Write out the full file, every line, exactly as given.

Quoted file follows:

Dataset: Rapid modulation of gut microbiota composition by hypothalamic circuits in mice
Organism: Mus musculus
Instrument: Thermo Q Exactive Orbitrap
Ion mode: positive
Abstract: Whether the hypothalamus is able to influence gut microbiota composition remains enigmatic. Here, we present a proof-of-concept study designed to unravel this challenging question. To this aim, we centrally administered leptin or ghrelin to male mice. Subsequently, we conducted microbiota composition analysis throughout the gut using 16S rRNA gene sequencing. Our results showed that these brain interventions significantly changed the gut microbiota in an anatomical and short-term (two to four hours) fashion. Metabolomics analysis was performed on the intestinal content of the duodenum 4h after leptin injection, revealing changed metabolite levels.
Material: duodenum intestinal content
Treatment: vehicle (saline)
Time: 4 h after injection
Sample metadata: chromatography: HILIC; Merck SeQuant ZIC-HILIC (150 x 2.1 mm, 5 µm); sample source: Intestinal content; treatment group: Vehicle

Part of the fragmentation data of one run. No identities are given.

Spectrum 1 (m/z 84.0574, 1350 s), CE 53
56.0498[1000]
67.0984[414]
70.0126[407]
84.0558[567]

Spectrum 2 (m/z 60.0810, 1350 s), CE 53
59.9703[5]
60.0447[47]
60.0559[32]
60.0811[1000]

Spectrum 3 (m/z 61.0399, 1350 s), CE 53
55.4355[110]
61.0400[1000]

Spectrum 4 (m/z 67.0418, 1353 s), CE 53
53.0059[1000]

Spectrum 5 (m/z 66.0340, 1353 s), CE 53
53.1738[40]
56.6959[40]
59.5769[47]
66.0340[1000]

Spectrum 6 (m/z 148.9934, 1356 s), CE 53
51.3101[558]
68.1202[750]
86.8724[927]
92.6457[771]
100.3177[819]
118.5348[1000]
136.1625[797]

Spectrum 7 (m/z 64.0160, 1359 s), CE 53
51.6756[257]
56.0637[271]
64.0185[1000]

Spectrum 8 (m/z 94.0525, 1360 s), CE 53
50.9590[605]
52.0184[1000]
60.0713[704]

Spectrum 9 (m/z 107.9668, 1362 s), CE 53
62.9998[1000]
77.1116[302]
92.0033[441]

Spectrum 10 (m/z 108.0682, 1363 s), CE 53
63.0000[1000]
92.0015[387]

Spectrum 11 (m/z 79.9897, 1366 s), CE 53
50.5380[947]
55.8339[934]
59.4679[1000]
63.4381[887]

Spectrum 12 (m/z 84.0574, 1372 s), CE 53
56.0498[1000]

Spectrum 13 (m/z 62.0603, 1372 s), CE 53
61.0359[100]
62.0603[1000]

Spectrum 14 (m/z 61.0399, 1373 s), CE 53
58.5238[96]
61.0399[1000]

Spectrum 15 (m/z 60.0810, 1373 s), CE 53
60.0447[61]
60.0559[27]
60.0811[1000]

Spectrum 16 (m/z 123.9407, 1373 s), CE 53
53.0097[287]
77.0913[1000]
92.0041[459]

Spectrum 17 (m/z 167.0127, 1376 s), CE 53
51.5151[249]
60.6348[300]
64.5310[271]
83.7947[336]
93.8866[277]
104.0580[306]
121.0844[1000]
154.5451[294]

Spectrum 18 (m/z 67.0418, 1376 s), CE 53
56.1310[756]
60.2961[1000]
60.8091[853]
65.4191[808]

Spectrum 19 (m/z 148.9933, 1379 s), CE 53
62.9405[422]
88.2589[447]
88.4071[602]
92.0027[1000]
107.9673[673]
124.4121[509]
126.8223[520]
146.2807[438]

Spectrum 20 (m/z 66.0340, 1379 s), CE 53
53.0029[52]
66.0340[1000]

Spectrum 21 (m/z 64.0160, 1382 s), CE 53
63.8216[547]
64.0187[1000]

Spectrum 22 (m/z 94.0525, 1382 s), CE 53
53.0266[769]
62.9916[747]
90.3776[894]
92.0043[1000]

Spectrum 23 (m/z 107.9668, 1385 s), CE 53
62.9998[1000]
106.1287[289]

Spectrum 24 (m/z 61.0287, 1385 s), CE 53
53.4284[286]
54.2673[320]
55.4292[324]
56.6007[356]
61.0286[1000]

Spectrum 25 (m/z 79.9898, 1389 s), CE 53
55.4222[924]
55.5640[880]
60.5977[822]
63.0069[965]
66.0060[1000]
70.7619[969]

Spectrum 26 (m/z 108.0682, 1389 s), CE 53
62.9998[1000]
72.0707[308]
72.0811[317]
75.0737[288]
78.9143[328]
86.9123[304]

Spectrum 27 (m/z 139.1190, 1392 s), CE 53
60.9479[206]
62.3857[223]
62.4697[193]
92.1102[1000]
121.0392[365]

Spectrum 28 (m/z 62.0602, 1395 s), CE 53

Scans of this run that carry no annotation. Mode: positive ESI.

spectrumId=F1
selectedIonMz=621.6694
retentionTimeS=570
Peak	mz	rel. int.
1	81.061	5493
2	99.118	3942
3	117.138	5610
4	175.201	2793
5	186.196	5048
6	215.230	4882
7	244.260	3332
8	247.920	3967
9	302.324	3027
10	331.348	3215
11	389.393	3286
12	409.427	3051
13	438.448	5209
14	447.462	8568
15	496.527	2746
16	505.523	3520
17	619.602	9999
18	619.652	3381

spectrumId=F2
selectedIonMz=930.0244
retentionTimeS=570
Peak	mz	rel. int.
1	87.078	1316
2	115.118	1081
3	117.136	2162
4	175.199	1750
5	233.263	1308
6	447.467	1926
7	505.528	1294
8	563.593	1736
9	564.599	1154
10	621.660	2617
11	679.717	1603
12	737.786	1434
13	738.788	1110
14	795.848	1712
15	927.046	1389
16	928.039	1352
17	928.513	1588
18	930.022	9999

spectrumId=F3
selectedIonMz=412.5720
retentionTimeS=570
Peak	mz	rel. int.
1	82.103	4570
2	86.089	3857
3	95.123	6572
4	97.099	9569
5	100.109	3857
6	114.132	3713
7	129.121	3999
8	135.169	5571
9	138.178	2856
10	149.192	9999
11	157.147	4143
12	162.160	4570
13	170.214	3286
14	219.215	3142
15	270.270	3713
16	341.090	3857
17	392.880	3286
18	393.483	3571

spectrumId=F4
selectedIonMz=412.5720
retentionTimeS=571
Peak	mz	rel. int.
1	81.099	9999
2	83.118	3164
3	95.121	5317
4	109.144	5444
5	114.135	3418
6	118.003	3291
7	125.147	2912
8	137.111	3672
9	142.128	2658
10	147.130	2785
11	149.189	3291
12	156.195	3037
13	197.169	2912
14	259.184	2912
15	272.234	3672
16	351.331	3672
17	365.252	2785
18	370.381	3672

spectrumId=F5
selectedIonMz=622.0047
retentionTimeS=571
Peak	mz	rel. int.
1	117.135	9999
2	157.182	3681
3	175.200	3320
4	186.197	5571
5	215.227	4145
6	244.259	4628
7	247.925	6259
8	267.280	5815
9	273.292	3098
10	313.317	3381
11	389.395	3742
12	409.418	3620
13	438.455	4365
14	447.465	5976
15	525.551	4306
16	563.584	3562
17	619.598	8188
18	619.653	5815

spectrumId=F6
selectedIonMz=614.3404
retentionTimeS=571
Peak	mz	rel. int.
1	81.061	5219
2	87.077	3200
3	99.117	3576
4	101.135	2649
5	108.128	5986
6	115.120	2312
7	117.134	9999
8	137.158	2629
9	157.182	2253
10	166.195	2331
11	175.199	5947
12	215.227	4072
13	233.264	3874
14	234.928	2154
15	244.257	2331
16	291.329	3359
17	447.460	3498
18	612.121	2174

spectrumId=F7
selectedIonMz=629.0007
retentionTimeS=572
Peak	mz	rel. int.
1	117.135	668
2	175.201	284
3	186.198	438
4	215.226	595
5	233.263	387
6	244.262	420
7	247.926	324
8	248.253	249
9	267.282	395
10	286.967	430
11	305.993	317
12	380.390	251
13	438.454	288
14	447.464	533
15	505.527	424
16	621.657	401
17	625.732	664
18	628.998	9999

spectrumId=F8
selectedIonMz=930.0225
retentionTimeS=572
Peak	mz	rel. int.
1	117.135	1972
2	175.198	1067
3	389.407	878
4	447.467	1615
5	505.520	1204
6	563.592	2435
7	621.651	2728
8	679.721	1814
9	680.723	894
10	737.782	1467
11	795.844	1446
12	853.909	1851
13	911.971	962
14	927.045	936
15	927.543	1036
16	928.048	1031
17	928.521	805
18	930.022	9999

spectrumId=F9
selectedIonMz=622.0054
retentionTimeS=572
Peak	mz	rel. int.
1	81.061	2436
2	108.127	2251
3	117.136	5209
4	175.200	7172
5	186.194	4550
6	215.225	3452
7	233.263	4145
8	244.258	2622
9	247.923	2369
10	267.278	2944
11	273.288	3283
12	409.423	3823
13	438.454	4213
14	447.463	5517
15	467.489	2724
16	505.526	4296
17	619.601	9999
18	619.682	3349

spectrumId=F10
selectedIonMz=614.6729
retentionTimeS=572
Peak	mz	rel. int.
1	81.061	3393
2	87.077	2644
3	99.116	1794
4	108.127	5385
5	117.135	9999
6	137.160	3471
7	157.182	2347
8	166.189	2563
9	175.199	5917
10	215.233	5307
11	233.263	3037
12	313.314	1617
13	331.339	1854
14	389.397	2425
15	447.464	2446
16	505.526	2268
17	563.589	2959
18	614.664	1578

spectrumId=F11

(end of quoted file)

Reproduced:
Dataset: Rapid modulation of gut microbiota composition by hypothalamic circuits in mice
Organism: Mus musculus
Instrument: Thermo Q Exactive Orbitrap
Ion mode: positive
Abstract: Whether the hypothalamus is able to influence gut microbiota composition remains enigmatic. Here, we present a proof-of-concept study designed to unravel this challenging question. To this aim, we centrally administered leptin or ghrelin to male mice. Subsequently, we conducted microbiota composition analysis throughout the gut using 16S rRNA gene sequencing. Our results showed that these brain interventions significantly changed the gut microbiota in an anatomical and short-term (two to four hours) fashion. Metabolomics analysis was performed on the intestinal content of the duodenum 4h after leptin injection, revealing changed metabolite levels.
Material: duodenum intestinal content
Treatment: vehicle (saline)
Time: 4 h after injection
Sample metadata: chromatography: HILIC; Merck SeQuant ZIC-HILIC (150 x 2.1 mm, 5 µm); sample source: Intestinal content; treatment group: Vehicle

Part of the fragmentation data of one run. No identities are given.

Spectrum 1 (m/z 84.0574, 1350 s), CE 53
56.0498[1000]
67.0984[414]
70.0126[407]
84.0558[567]

Spectrum 2 (m/z 60.0810, 1350 s), CE 53
59.9703[5]
60.0447[47]
60.0559[32]
60.0811[1000]

Spectrum 3 (m/z 61.0399, 1350 s), CE 53
55.4355[110]
61.0400[1000]

Spectrum 4 (m/z 67.0418, 1353 s), CE 53
53.0059[1000]

Spectrum 5 (m/z 66.0340, 1353 s), CE 53
53.1738[40]
56.6959[40]
59.5769[47]
66.0340[1000]

Spectrum 6 (m/z 148.9934, 1356 s), CE 53
51.3101[558]
68.1202[750]
86.8724[927]
92.6457[771]
100.3177[819]
118.5348[1000]
136.1625[797]

Spectrum 7 (m/z 64.0160, 1359 s), CE 53
51.6756[257]
56.0637[271]
64.0185[1000]

Spectrum 8 (m/z 94.0525, 1360 s), CE 53
50.9590[605]
52.0184[1000]
60.0713[704]

Spectrum 9 (m/z 107.9668, 1362 s), CE 53
62.9998[1000]
77.1116[302]
92.0033[441]

Spectrum 10 (m/z 108.0682, 1363 s), CE 53
63.0000[1000]
92.0015[387]

Spectrum 11 (m/z 79.9897, 1366 s), CE 53
50.5380[947]
55.8339[934]
59.4679[1000]
63.4381[887]

Spectrum 12 (m/z 84.0574, 1372 s), CE 53
56.0498[1000]

Spectrum 13 (m/z 62.0603, 1372 s), CE 53
61.0359[100]
62.0603[1000]

Spectrum 14 (m/z 61.0399, 1373 s), CE 53
58.5238[96]
61.0399[1000]

Spectrum 15 (m/z 60.0810, 1373 s), CE 53
60.0447[61]
60.0559[27]
60.0811[1000]

Spectrum 16 (m/z 123.9407, 1373 s), CE 53
53.0097[287]
77.0913[1000]
92.0041[459]

Spectrum 17 (m/z 167.0127, 1376 s), CE 53
51.5151[249]
60.6348[300]
64.5310[271]
83.7947[336]
93.8866[277]
104.0580[306]
121.0844[1000]
154.5451[294]

Spectrum 18 (m/z 67.0418, 1376 s), CE 53
56.1310[756]
60.2961[1000]
60.8091[853]
65.4191[808]

Spectrum 19 (m/z 148.9933, 1379 s), CE 53
62.9405[422]
88.2589[447]
88.4071[602]
92.0027[1000]
107.9673[673]
124.4121[509]
126.8223[520]
146.2807[438]

Spectrum 20 (m/z 66.0340, 1379 s), CE 53
53.0029[52]
66.0340[1000]

Spectrum 21 (m/z 64.0160, 1382 s), CE 53
63.8216[547]
64.0187[1000]

Spectrum 22 (m/z 94.0525, 1382 s), CE 53
53.0266[769]
62.9916[747]
90.3776[894]
92.0043[1000]

Spectrum 23 (m/z 107.9668, 1385 s), CE 53
62.9998[1000]
106.1287[289]

Spectrum 24 (m/z 61.0287, 1385 s), CE 53
53.4284[286]
54.2673[320]
55.4292[324]
56.6007[356]
61.0286[1000]

Spectrum 25 (m/z 79.9898, 1389 s), CE 53
55.4222[924]
55.5640[880]
60.5977[822]
63.0069[965]
66.0060[1000]
70.7619[969]

Spectrum 26 (m/z 108.0682, 1389 s), CE 53
62.9998[1000]
72.0707[308]
72.0811[317]
75.0737[288]
78.9143[328]
86.9123[304]

Spectrum 27 (m/z 139.1190, 1392 s), CE 53
60.9479[206]
62.3857[223]
62.4697[193]
92.1102[1000]
121.0392[365]

Spectrum 28 (m/z 62.0602, 1395 s), CE 53

Scans of this run that carry no annotation. Mode: positive ESI.

spectrumId=F1
selectedIonMz=621.6694
retentionTimeS=570
Peak	mz	rel. int.
1	81.061	5493
2	99.118	3942
3	117.138	5610
4	175.201	2793
5	186.196	5048
6	215.230	4882
7	244.260	3332
8	247.920	3967
9	302.324	3027
10	331.348	3215
11	389.393	3286
12	409.427	3051
13	438.448	5209
14	447.462	8568
15	496.527	2746
16	505.523	3520
17	619.602	9999
18	619.652	3381

spectrumId=F2
selectedIonMz=930.0244
retentionTimeS=570
Peak	mz	rel. int.
1	87.078	1316
2	115.118	1081
3	117.136	2162
4	175.199	1750
5	233.263	1308
6	447.467	1926
7	505.528	1294
8	563.593	1736
9	564.599	1154
10	621.660	2617
11	679.717	1603
12	737.786	1434
13	738.788	1110
14	795.848	1712
15	927.046	1389
16	928.039	1352
17	928.513	1588
18	930.022	9999

spectrumId=F3
selectedIonMz=412.5720
retentionTimeS=570
Peak	mz	rel. int.
1	82.103	4570
2	86.089	3857
3	95.123	6572
4	97.099	9569
5	100.109	3857
6	114.132	3713
7	129.121	3999
8	135.169	5571
9	138.178	2856
10	149.192	9999
11	157.147	4143
12	162.160	4570
13	170.214	3286
14	219.215	3142
15	270.270	3713
16	341.090	3857
17	392.880	3286
18	393.483	3571

spectrumId=F4
selectedIonMz=412.5720
retentionTimeS=571
Peak	mz	rel. int.
1	81.099	9999
2	83.118	3164
3	95.121	5317
4	109.144	5444
5	114.135	3418
6	118.003	3291
7	125.147	2912
8	137.111	3672
9	142.128	2658
10	147.130	2785
11	149.189	3291
12	156.195	3037
13	197.169	2912
14	259.184	2912
15	272.234	3672
16	351.331	3672
17	365.252	2785
18	370.381	3672

spectrumId=F5
selectedIonMz=622.0047
retentionTimeS=571
Peak	mz	rel. int.
1	117.135	9999
2	157.182	3681
3	175.200	3320
4	186.197	5571
5	215.227	4145
6	244.259	4628
7	247.925	6259
8	267.280	5815
9	273.292	3098
10	313.317	3381
11	389.395	3742
12	409.418	3620
13	438.455	4365
14	447.465	5976
15	525.551	4306
16	563.584	3562
17	619.598	8188
18	619.653	5815

spectrumId=F6
selectedIonMz=614.3404
retentionTimeS=571
Peak	mz	rel. int.
1	81.061	5219
2	87.077	3200
3	99.117	3576
4	101.135	2649
5	108.128	5986
6	115.120	2312
7	117.134	9999
8	137.158	2629
9	157.182	2253
10	166.195	2331
11	175.199	5947
12	215.227	4072
13	233.264	3874
14	234.928	2154
15	244.257	2331
16	291.329	3359
17	447.460	3498
18	612.121	2174

spectrumId=F7
selectedIonMz=629.0007
retentionTimeS=572
Peak	mz	rel. int.
1	117.135	668
2	175.201	284
3	186.198	438
4	215.226	595
5	233.263	387
6	244.262	420
7	247.926	324
8	248.253	249
9	267.282	395
10	286.967	430
11	305.993	317
12	380.390	251
13	438.454	288
14	447.464	533
15	505.527	424
16	621.657	401
17	625.732	664
18	628.998	9999

spectrumId=F8
selectedIonMz=930.0225
retentionTimeS=572
Peak	mz	rel. int.
1	117.135	1972
2	175.198	1067
3	389.407	878
4	447.467	1615
5	505.520	1204
6	563.592	2435
7	621.651	2728
8	679.721	1814
9	680.723	894
10	737.782	1467
11	795.844	1446
12	853.909	1851
13	911.971	962
14	927.045	936
15	927.543	1036
16	928.048	1031
17	928.521	805
18	930.022	9999

spectrumId=F9
selectedIonMz=622.0054
retentionTimeS=572
Peak	mz	rel. int.
1	81.061	2436
2	108.127	2251
3	117.136	5209
4	175.200	7172
5	186.194	4550
6	215.225	3452
7	233.263	4145
8	244.258	2622
9	247.923	2369
10	267.278	2944
11	273.288	3283
12	409.423	3823
13	438.454	4213
14	447.463	5517
15	467.489	2724
16	505.526	4296
17	619.601	9999
18	619.682	3349

spectrumId=F10
selectedIonMz=614.6729
retentionTimeS=572
Peak	mz	rel. int.
1	81.061	3393
2	87.077	2644
3	99.116	1794
4	108.127	5385
5	117.135	9999
6	137.160	3471
7	157.182	2347
8	166.189	2563
9	175.199	5917
10	215.233	5307
11	233.263	3037
12	313.314	1617
13	331.339	1854
14	389.397	2425
15	447.464	2446
16	505.526	2268
17	563.589	2959
18	614.664	1578

spectrumId=F11